Today, more than two decades after the civil conflict, Liberia’s education sector and systems remain broken down, a pale shadow of our prewar status. Besides the untold damage to school buildings, furniture and equipment, a lot of trained staff were either killed or forced to flee, thereby causing severe brain drain of experts in the field. As a result, the current government of President Ellen Johnson-Sirelaf inherited a broken education system, same as other sectors of the economy.
Fixing the Mess
Apart from the mass failures of our students in sub-regional examinations, the substandard level of our education system has become serious cause for alarm. President Sirleaf herself has said it. And by firing several of her education czars over the period of five years really spelled the seriousness of the “mess”.
Sirleaf’s latest education minister seems not to cut from the old school cloth. His actions have incited the wrath of school administrators and parents; like his adjusting school calendars around the country right after the Ebola crisis, his cancelling of WAEC exams and readjustment of the status of Ebola-era junior high school students into “4-G seniors”, and lately, calling on school teachers to undergo evaluation exams.
But all of these perceived maladjustments pale to Minister George Werner’s recent decision to introduce a Public Private Partnership scheme into our primary education system as a means of attacking the problem from the root.
Despite the huge outcry about the PPP project from local and international stakeholders, Werner has maintained that the system will eventually benefit Liberia.
The PPP program, Werner says, will explore opportunities in which private institutions can be contracted to “run primary and early childhood education schools on the performance basis and to also generate interest, advice and funding from partners for the proposed Public-Private-Partnership (PPP) for improved quality in primary and basic education.”
Contrary to public opinion that the Ministry of Education is relegating its statutory mandate of monitoring and supervising the education system to private owners, Werner and his deputies have debunked his critics that this is not the case.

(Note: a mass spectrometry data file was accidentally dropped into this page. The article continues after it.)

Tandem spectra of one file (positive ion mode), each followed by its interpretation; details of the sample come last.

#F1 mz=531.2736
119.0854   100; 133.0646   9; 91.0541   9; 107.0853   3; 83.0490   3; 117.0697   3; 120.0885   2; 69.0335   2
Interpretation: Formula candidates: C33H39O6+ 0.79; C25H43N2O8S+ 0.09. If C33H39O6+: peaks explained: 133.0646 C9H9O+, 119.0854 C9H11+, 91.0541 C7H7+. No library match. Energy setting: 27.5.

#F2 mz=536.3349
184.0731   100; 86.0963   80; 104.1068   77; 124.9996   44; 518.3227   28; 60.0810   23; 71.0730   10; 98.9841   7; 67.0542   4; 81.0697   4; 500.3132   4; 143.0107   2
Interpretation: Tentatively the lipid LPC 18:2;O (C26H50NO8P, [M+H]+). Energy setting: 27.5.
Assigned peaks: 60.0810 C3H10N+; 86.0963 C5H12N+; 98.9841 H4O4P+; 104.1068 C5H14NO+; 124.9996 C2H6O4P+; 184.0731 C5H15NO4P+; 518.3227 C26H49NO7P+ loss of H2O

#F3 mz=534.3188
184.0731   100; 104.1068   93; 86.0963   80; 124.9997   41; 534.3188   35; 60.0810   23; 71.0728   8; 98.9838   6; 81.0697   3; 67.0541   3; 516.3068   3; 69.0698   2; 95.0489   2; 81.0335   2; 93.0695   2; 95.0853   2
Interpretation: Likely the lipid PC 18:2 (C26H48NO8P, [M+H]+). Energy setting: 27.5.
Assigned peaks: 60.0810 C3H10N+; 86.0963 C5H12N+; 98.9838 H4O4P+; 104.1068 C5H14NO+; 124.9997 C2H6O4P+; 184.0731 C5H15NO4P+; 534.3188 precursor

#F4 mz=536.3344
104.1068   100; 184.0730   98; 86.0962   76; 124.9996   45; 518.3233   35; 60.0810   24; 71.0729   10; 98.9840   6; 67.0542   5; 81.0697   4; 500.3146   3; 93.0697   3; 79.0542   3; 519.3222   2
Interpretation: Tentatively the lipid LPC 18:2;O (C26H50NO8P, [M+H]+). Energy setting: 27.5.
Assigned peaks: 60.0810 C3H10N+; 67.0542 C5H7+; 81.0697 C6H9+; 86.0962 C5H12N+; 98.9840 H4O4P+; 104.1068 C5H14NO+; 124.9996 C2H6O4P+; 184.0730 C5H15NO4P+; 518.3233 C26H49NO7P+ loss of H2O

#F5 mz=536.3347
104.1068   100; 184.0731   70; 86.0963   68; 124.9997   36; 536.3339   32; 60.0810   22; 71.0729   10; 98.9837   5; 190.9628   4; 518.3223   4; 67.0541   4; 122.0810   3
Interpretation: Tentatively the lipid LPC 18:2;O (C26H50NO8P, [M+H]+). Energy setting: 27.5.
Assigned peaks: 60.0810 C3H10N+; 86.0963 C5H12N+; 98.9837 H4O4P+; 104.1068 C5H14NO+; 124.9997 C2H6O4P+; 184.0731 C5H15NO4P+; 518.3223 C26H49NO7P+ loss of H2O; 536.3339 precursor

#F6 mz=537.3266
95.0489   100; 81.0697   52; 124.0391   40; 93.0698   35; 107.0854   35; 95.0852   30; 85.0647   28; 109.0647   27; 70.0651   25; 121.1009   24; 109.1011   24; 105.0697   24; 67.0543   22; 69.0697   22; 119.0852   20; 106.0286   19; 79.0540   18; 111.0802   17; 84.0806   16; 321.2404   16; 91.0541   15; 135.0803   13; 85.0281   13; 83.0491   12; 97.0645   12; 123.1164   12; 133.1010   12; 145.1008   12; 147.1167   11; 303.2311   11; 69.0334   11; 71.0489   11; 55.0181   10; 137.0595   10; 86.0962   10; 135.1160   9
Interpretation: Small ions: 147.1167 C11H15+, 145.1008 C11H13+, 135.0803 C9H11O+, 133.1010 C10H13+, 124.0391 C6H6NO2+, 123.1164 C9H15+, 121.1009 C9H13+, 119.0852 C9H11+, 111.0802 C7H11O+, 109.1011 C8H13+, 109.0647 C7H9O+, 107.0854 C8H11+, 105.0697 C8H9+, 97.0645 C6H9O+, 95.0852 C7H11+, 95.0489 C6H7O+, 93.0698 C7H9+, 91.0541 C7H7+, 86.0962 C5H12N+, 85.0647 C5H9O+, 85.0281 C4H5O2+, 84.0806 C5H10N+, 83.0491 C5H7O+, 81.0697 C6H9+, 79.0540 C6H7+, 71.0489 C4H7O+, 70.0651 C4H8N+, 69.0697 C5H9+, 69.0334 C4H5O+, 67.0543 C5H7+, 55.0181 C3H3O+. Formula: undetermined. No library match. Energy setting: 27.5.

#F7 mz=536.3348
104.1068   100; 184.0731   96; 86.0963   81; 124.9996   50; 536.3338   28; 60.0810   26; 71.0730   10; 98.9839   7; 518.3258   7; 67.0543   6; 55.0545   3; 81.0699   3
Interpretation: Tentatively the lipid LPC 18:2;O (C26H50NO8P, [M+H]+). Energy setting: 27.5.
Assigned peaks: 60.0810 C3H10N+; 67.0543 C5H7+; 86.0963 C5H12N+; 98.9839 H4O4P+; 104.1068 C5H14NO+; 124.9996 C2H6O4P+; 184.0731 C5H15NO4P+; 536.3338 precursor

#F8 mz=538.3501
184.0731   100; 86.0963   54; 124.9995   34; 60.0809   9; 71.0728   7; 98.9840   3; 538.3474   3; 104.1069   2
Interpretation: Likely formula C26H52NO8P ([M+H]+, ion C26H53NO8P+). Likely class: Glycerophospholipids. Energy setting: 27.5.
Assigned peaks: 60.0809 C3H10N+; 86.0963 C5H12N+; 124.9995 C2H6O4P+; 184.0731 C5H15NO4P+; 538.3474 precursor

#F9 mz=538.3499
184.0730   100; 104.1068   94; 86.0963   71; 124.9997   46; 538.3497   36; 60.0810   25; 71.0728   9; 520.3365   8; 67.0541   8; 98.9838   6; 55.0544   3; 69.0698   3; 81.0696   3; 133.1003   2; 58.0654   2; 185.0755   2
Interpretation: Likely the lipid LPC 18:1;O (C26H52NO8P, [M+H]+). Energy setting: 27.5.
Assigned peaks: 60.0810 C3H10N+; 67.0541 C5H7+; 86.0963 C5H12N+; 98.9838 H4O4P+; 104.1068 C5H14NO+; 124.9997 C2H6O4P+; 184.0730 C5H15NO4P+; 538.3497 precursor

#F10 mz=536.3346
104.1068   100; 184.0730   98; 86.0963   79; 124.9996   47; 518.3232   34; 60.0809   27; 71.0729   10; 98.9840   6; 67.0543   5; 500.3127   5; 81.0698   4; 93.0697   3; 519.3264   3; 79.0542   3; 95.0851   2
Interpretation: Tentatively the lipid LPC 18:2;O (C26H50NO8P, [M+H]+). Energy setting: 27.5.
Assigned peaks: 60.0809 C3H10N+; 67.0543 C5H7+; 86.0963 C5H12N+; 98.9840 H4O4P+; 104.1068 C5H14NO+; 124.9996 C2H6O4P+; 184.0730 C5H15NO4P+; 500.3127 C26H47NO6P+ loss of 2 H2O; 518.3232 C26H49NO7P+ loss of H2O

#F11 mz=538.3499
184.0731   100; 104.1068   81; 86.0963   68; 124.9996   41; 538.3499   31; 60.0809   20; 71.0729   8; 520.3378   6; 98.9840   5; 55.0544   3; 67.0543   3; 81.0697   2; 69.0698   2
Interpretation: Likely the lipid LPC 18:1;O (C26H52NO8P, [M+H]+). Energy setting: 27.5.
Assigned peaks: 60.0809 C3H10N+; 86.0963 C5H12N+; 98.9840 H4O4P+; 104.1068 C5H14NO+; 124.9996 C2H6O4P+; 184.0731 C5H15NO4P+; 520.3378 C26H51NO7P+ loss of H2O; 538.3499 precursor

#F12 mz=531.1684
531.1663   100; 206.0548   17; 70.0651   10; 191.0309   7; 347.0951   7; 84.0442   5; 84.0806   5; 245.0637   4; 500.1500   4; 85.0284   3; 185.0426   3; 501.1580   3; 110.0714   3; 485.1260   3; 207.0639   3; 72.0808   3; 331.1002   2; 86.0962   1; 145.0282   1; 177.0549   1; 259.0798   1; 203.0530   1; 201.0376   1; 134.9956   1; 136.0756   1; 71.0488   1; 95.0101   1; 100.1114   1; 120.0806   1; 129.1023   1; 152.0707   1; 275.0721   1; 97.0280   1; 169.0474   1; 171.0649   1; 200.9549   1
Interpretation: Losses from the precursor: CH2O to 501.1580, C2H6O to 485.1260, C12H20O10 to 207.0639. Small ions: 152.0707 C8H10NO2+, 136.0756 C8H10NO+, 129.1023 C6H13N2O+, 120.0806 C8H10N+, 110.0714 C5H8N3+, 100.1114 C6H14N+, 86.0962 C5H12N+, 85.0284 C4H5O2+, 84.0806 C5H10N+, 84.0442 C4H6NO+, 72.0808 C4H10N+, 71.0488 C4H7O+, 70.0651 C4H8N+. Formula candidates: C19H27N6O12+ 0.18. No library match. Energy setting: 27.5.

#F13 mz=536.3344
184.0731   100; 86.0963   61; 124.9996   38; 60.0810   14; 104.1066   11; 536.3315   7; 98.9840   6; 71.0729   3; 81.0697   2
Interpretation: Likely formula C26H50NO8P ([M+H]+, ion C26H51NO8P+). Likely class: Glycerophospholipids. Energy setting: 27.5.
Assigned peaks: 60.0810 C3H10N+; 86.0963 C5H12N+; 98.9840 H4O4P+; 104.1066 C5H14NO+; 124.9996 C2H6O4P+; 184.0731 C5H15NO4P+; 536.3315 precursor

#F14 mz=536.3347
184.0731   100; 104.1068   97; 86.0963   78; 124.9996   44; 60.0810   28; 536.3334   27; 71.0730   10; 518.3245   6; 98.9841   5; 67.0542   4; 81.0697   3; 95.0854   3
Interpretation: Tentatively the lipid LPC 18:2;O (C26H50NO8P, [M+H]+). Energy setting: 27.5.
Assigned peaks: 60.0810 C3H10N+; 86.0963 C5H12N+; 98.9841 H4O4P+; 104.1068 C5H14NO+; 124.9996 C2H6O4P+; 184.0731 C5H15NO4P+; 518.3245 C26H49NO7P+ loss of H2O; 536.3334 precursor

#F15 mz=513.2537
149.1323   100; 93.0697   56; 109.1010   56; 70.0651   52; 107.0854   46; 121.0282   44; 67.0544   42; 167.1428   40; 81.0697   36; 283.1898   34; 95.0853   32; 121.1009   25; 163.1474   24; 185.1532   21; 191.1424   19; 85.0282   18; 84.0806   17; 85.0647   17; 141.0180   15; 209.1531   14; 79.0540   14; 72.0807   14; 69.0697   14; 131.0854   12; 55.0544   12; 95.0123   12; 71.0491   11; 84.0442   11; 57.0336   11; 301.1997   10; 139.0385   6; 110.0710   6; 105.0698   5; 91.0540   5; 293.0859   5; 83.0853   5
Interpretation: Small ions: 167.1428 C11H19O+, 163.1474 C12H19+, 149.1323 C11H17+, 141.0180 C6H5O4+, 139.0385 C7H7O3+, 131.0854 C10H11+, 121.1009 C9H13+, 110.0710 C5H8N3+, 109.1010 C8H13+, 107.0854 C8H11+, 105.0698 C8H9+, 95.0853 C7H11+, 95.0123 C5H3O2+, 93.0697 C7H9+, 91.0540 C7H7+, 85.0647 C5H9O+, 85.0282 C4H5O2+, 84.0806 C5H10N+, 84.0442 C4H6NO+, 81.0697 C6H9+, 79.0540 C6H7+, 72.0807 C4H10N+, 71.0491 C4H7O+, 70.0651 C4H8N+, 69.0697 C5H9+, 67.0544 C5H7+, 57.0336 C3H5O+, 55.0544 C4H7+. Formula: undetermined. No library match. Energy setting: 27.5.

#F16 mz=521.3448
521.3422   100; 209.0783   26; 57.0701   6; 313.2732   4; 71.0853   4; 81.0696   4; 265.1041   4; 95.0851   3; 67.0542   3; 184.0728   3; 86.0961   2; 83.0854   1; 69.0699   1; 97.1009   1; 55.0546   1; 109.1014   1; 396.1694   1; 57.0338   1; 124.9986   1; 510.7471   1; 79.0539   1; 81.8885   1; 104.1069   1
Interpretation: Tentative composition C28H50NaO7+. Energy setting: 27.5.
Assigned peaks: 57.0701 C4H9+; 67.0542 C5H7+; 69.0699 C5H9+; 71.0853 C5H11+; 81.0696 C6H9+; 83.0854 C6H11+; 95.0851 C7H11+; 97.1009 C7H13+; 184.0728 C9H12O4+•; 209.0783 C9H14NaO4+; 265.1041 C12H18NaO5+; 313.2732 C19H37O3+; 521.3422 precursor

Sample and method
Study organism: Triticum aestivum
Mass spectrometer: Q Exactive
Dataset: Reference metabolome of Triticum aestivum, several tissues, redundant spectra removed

“The government of Liberia does not have the resources, the expertise nor structures to routinely train all our 19,200 teachers. Partnership schools offer a model to change that. Partnership schools will employ existing government teachers but will harness the teacher training expertise and capacity present in the non-government sector to help improve government teachers”, says Deputy Education Minister for Administration Aagon Tingba.
Learning from the Best
The International Community College is a pre-secondary private school based in Accra, Ghana that runs the British curriculum. A Christian boarding school, ICC was established to provide quality education to all students in Ghana. The school has launched a Science Technology Engineering Art and Multimedia (STREAM) project base learning aimed at teaching students to come out with a product to solve problems.
Because of its innovative educational reach, the ICC Ghana experiment is becoming a model of change and success for West Africa’s education sector. “If we don’t change in the next 20 years, we will still be in poverty. To do that, we have to change our education sector,” says Richard Kwaku Dedzi, the ICC administrator, currently visiting Liberia to explore means of establishing branches in the country. According to Dedzi, ICC Ghana already has a Liberian student in its programs who is doing exceptionally well.
The Way Forward
For those of who have been exposed to our country’s prewar education system, I am really gung-ho for anything that means well for my children and the future of the children of my beloved country. If Werner and his team at the Ministry of Education will remain true to their innovative spirits and vision, they should continue thinking out of the box and encourage new ideas like the ICC that could complement Government’s effort at taking our messed up education system to a higher level.